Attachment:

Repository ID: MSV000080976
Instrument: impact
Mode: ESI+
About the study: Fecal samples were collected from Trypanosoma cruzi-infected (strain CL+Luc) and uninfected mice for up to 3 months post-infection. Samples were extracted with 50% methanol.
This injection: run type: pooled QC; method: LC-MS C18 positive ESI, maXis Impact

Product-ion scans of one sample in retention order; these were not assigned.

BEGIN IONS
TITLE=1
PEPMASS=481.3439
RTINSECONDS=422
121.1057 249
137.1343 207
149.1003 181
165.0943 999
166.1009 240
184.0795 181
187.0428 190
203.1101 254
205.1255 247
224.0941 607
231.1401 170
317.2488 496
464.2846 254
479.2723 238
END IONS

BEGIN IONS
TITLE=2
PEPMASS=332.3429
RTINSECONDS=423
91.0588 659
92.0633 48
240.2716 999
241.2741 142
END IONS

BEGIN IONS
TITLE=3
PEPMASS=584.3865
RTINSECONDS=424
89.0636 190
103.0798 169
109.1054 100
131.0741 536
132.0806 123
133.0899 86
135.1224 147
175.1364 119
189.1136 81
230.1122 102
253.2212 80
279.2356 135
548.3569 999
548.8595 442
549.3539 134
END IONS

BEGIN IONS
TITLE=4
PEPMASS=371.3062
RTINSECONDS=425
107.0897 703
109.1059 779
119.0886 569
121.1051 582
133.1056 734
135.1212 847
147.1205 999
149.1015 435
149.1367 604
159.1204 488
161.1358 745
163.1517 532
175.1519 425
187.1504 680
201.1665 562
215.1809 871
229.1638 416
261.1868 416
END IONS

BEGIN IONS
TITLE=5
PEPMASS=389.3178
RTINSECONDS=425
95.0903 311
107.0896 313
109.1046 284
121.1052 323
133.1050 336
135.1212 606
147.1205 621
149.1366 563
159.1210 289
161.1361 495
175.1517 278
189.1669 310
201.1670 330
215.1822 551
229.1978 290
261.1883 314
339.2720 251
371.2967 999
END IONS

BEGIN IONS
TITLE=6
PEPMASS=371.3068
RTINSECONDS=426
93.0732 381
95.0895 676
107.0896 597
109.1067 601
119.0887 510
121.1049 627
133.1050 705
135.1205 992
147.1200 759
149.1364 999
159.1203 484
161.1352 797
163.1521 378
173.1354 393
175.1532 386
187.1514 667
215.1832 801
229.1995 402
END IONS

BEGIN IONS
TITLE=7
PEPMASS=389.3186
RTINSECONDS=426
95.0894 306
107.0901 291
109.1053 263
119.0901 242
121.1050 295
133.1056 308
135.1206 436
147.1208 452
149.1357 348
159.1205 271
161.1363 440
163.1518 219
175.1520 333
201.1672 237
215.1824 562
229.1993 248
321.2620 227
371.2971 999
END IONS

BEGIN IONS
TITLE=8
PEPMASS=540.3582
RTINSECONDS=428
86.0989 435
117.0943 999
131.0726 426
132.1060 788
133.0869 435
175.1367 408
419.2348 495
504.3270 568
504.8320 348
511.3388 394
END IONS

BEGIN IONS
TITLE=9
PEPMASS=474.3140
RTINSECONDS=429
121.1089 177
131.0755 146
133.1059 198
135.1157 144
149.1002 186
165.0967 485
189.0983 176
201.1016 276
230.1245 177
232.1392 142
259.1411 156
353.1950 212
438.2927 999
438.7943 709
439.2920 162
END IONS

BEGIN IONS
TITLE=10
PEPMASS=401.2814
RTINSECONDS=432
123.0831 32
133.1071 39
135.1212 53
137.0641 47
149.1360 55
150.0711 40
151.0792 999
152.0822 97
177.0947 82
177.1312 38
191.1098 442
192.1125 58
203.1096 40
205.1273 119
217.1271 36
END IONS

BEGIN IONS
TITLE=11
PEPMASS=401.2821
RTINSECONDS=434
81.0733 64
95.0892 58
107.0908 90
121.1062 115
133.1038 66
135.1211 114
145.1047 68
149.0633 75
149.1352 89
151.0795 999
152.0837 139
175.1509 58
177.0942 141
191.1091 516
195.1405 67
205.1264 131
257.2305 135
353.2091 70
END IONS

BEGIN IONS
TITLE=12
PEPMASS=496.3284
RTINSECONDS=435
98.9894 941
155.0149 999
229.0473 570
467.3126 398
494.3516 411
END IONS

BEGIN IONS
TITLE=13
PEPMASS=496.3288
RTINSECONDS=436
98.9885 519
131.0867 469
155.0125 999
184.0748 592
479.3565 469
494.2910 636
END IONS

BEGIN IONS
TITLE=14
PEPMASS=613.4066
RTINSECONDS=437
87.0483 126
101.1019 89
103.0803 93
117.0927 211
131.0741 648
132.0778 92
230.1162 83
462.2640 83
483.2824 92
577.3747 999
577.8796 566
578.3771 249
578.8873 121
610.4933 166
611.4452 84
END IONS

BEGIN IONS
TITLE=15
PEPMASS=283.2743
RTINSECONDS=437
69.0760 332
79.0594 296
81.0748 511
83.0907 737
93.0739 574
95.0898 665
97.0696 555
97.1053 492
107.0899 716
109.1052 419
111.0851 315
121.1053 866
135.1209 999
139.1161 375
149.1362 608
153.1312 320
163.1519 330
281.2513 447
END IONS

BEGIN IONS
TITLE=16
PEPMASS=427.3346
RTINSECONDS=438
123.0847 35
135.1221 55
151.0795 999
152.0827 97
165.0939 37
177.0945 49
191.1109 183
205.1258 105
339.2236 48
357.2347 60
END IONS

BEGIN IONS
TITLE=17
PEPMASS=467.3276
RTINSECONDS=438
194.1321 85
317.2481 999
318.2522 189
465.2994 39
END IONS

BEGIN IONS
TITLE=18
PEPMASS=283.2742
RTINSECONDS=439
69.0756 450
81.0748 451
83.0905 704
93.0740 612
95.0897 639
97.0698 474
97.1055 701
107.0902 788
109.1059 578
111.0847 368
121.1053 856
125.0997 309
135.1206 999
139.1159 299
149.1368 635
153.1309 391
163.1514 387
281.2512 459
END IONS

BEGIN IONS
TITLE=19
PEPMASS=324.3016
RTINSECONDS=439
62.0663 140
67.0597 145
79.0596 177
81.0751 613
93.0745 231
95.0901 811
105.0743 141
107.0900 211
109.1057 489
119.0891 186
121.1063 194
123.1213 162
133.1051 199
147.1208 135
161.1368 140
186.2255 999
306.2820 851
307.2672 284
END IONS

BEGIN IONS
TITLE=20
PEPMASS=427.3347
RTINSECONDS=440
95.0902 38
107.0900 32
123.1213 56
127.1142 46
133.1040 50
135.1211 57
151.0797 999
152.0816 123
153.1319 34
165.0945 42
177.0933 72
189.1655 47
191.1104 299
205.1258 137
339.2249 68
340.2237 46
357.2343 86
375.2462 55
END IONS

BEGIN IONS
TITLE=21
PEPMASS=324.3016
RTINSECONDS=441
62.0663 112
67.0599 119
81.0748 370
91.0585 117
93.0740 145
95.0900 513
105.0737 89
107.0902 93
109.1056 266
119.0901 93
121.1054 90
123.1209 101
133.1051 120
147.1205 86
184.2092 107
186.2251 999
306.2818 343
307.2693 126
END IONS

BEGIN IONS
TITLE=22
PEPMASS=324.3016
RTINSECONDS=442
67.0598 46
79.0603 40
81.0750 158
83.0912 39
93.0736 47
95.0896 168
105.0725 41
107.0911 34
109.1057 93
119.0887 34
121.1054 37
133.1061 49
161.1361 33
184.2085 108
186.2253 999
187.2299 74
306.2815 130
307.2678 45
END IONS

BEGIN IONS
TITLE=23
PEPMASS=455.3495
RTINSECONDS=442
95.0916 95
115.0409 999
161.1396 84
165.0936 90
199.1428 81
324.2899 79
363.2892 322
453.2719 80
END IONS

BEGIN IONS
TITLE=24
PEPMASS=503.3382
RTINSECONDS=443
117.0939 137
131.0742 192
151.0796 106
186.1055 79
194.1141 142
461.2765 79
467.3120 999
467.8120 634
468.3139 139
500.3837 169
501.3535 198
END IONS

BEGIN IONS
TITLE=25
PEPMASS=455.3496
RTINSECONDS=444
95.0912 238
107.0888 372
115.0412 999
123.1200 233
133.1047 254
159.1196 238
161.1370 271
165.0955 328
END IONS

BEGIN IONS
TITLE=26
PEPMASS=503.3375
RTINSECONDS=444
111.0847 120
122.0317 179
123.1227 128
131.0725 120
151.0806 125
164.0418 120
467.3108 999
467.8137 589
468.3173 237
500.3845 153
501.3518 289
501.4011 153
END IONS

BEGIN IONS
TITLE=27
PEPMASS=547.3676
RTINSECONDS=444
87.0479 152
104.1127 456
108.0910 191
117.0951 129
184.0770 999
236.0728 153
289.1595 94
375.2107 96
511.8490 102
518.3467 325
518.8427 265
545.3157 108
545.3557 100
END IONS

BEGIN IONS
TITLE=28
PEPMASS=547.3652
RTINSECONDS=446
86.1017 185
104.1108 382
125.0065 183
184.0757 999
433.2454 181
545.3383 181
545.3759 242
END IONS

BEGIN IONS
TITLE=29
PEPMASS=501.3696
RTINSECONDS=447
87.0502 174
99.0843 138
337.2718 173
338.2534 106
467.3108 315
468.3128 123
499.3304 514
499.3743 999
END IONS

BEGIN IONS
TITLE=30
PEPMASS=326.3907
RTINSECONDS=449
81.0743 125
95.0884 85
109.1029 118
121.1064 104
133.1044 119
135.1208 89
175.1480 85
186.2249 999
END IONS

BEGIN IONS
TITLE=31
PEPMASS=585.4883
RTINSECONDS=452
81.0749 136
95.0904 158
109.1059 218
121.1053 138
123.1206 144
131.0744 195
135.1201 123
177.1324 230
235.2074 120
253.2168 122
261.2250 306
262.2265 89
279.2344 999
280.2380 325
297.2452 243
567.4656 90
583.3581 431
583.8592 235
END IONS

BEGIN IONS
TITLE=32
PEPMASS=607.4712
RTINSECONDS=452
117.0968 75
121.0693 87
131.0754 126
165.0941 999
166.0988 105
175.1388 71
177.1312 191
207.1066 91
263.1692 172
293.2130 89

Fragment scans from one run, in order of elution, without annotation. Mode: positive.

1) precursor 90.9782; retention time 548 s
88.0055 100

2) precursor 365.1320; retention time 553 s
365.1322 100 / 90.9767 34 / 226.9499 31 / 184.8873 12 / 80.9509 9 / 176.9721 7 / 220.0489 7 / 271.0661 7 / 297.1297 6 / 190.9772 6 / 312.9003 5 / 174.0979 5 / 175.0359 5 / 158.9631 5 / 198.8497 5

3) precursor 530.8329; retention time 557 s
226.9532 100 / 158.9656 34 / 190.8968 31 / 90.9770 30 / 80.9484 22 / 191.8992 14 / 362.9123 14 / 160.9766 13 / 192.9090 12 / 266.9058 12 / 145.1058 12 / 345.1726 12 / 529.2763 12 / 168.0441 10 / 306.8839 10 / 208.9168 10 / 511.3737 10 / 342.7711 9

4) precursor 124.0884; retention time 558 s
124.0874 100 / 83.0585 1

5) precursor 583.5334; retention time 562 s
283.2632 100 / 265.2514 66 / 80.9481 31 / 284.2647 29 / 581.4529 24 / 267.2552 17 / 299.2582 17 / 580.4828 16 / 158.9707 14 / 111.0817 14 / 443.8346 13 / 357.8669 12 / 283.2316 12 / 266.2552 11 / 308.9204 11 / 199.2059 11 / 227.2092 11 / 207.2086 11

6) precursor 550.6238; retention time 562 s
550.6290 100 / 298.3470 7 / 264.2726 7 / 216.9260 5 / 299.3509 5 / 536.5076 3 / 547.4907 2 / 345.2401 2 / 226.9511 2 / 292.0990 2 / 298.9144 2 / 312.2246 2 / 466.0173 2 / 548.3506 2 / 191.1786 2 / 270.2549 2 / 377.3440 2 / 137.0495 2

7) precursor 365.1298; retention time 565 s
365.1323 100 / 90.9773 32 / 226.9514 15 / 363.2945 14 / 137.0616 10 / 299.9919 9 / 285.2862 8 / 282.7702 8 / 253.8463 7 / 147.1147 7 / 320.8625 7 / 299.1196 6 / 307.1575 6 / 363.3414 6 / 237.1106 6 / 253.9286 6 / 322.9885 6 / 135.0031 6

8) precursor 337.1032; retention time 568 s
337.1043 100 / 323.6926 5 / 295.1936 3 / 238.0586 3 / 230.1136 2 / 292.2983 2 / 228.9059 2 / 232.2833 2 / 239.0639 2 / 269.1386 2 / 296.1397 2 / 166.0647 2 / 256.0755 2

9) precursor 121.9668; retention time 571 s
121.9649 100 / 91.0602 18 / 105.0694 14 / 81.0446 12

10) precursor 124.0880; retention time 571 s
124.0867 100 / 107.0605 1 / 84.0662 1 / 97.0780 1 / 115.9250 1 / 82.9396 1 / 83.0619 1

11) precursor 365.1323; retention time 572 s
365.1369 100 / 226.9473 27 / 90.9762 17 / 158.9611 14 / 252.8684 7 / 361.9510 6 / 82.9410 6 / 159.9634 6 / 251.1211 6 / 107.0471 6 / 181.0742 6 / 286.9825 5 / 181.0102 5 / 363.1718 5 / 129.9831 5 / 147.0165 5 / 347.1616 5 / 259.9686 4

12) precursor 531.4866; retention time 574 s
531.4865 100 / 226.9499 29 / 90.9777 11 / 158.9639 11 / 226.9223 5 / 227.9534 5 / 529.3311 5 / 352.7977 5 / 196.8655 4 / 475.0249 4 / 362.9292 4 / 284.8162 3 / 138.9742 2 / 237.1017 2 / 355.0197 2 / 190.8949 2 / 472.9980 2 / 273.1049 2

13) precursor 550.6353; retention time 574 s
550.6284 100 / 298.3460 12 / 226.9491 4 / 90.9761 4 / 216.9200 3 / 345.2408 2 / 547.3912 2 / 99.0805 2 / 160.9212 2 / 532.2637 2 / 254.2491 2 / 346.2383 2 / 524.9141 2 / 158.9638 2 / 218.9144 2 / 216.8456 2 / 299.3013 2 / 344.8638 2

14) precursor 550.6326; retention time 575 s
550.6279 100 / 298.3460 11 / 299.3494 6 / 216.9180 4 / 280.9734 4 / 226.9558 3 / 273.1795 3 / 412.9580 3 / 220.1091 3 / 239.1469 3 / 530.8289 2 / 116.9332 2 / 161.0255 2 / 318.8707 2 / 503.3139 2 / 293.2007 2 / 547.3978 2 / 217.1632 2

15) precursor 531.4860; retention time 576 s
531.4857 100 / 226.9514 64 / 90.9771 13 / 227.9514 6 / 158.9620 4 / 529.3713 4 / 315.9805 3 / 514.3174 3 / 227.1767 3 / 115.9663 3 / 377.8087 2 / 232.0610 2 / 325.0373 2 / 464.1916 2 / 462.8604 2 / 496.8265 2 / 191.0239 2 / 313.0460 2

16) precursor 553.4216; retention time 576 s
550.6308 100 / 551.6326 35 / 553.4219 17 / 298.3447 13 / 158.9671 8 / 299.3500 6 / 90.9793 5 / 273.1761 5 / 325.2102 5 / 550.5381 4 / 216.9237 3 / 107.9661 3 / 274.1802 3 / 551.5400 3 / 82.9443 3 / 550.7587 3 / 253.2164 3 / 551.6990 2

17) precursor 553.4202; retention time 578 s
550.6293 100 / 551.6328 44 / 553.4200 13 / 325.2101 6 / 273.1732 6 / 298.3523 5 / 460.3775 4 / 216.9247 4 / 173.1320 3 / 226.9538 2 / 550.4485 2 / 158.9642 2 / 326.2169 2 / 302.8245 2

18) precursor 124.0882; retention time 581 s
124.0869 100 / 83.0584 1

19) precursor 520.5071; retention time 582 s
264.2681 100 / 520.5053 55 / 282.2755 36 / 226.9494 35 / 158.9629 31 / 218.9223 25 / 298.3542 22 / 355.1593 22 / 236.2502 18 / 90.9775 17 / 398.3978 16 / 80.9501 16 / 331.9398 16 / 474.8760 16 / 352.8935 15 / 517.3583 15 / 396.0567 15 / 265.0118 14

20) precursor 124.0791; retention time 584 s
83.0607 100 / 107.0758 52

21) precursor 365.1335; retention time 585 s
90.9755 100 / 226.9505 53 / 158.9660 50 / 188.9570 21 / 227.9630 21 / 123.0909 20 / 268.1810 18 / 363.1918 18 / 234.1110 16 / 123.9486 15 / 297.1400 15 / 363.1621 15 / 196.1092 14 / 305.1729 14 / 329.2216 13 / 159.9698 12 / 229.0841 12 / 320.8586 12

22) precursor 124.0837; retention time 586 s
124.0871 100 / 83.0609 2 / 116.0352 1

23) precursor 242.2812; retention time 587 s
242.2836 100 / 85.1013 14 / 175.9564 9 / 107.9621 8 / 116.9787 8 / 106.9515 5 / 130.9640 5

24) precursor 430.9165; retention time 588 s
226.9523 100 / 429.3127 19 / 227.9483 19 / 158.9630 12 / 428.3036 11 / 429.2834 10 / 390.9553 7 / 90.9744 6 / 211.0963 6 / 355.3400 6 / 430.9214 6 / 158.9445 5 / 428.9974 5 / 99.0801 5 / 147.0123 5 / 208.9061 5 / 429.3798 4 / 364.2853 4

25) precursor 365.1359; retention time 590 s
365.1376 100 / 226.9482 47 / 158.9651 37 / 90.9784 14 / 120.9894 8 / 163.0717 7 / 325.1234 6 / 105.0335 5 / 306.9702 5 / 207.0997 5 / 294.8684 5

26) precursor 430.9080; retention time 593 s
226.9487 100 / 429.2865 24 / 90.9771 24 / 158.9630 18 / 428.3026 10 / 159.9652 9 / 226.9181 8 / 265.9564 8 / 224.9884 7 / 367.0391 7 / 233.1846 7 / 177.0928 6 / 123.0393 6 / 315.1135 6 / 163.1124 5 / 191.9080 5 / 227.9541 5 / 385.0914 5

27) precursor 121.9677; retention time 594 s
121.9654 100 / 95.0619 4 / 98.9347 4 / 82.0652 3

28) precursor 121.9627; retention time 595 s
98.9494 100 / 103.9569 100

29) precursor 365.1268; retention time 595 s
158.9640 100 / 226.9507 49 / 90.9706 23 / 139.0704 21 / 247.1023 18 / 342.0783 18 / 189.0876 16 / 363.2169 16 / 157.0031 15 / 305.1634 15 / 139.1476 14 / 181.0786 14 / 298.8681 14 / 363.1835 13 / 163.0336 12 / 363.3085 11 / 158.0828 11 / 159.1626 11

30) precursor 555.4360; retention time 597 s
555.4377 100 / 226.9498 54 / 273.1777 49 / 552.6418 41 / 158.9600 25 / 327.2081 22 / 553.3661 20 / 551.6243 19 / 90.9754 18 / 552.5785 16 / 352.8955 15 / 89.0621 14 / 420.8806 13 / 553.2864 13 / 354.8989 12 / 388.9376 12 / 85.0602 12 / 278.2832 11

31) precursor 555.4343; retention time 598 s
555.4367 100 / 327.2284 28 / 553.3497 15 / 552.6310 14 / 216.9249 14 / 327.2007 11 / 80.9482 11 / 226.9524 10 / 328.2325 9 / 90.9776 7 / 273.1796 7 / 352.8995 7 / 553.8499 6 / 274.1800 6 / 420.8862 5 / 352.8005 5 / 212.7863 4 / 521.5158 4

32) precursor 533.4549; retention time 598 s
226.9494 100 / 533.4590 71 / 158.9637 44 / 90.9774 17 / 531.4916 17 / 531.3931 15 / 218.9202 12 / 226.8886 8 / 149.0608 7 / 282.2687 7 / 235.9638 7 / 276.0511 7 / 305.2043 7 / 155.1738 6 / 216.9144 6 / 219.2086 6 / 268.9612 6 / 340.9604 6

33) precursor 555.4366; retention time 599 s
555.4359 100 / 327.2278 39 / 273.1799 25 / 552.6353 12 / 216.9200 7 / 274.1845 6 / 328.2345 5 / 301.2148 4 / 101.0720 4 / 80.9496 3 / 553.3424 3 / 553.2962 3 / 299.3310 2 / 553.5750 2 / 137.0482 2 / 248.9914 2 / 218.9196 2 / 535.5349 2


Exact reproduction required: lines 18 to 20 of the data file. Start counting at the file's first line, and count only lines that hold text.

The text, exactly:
203.1101 254
205.1255 247
224.0941 607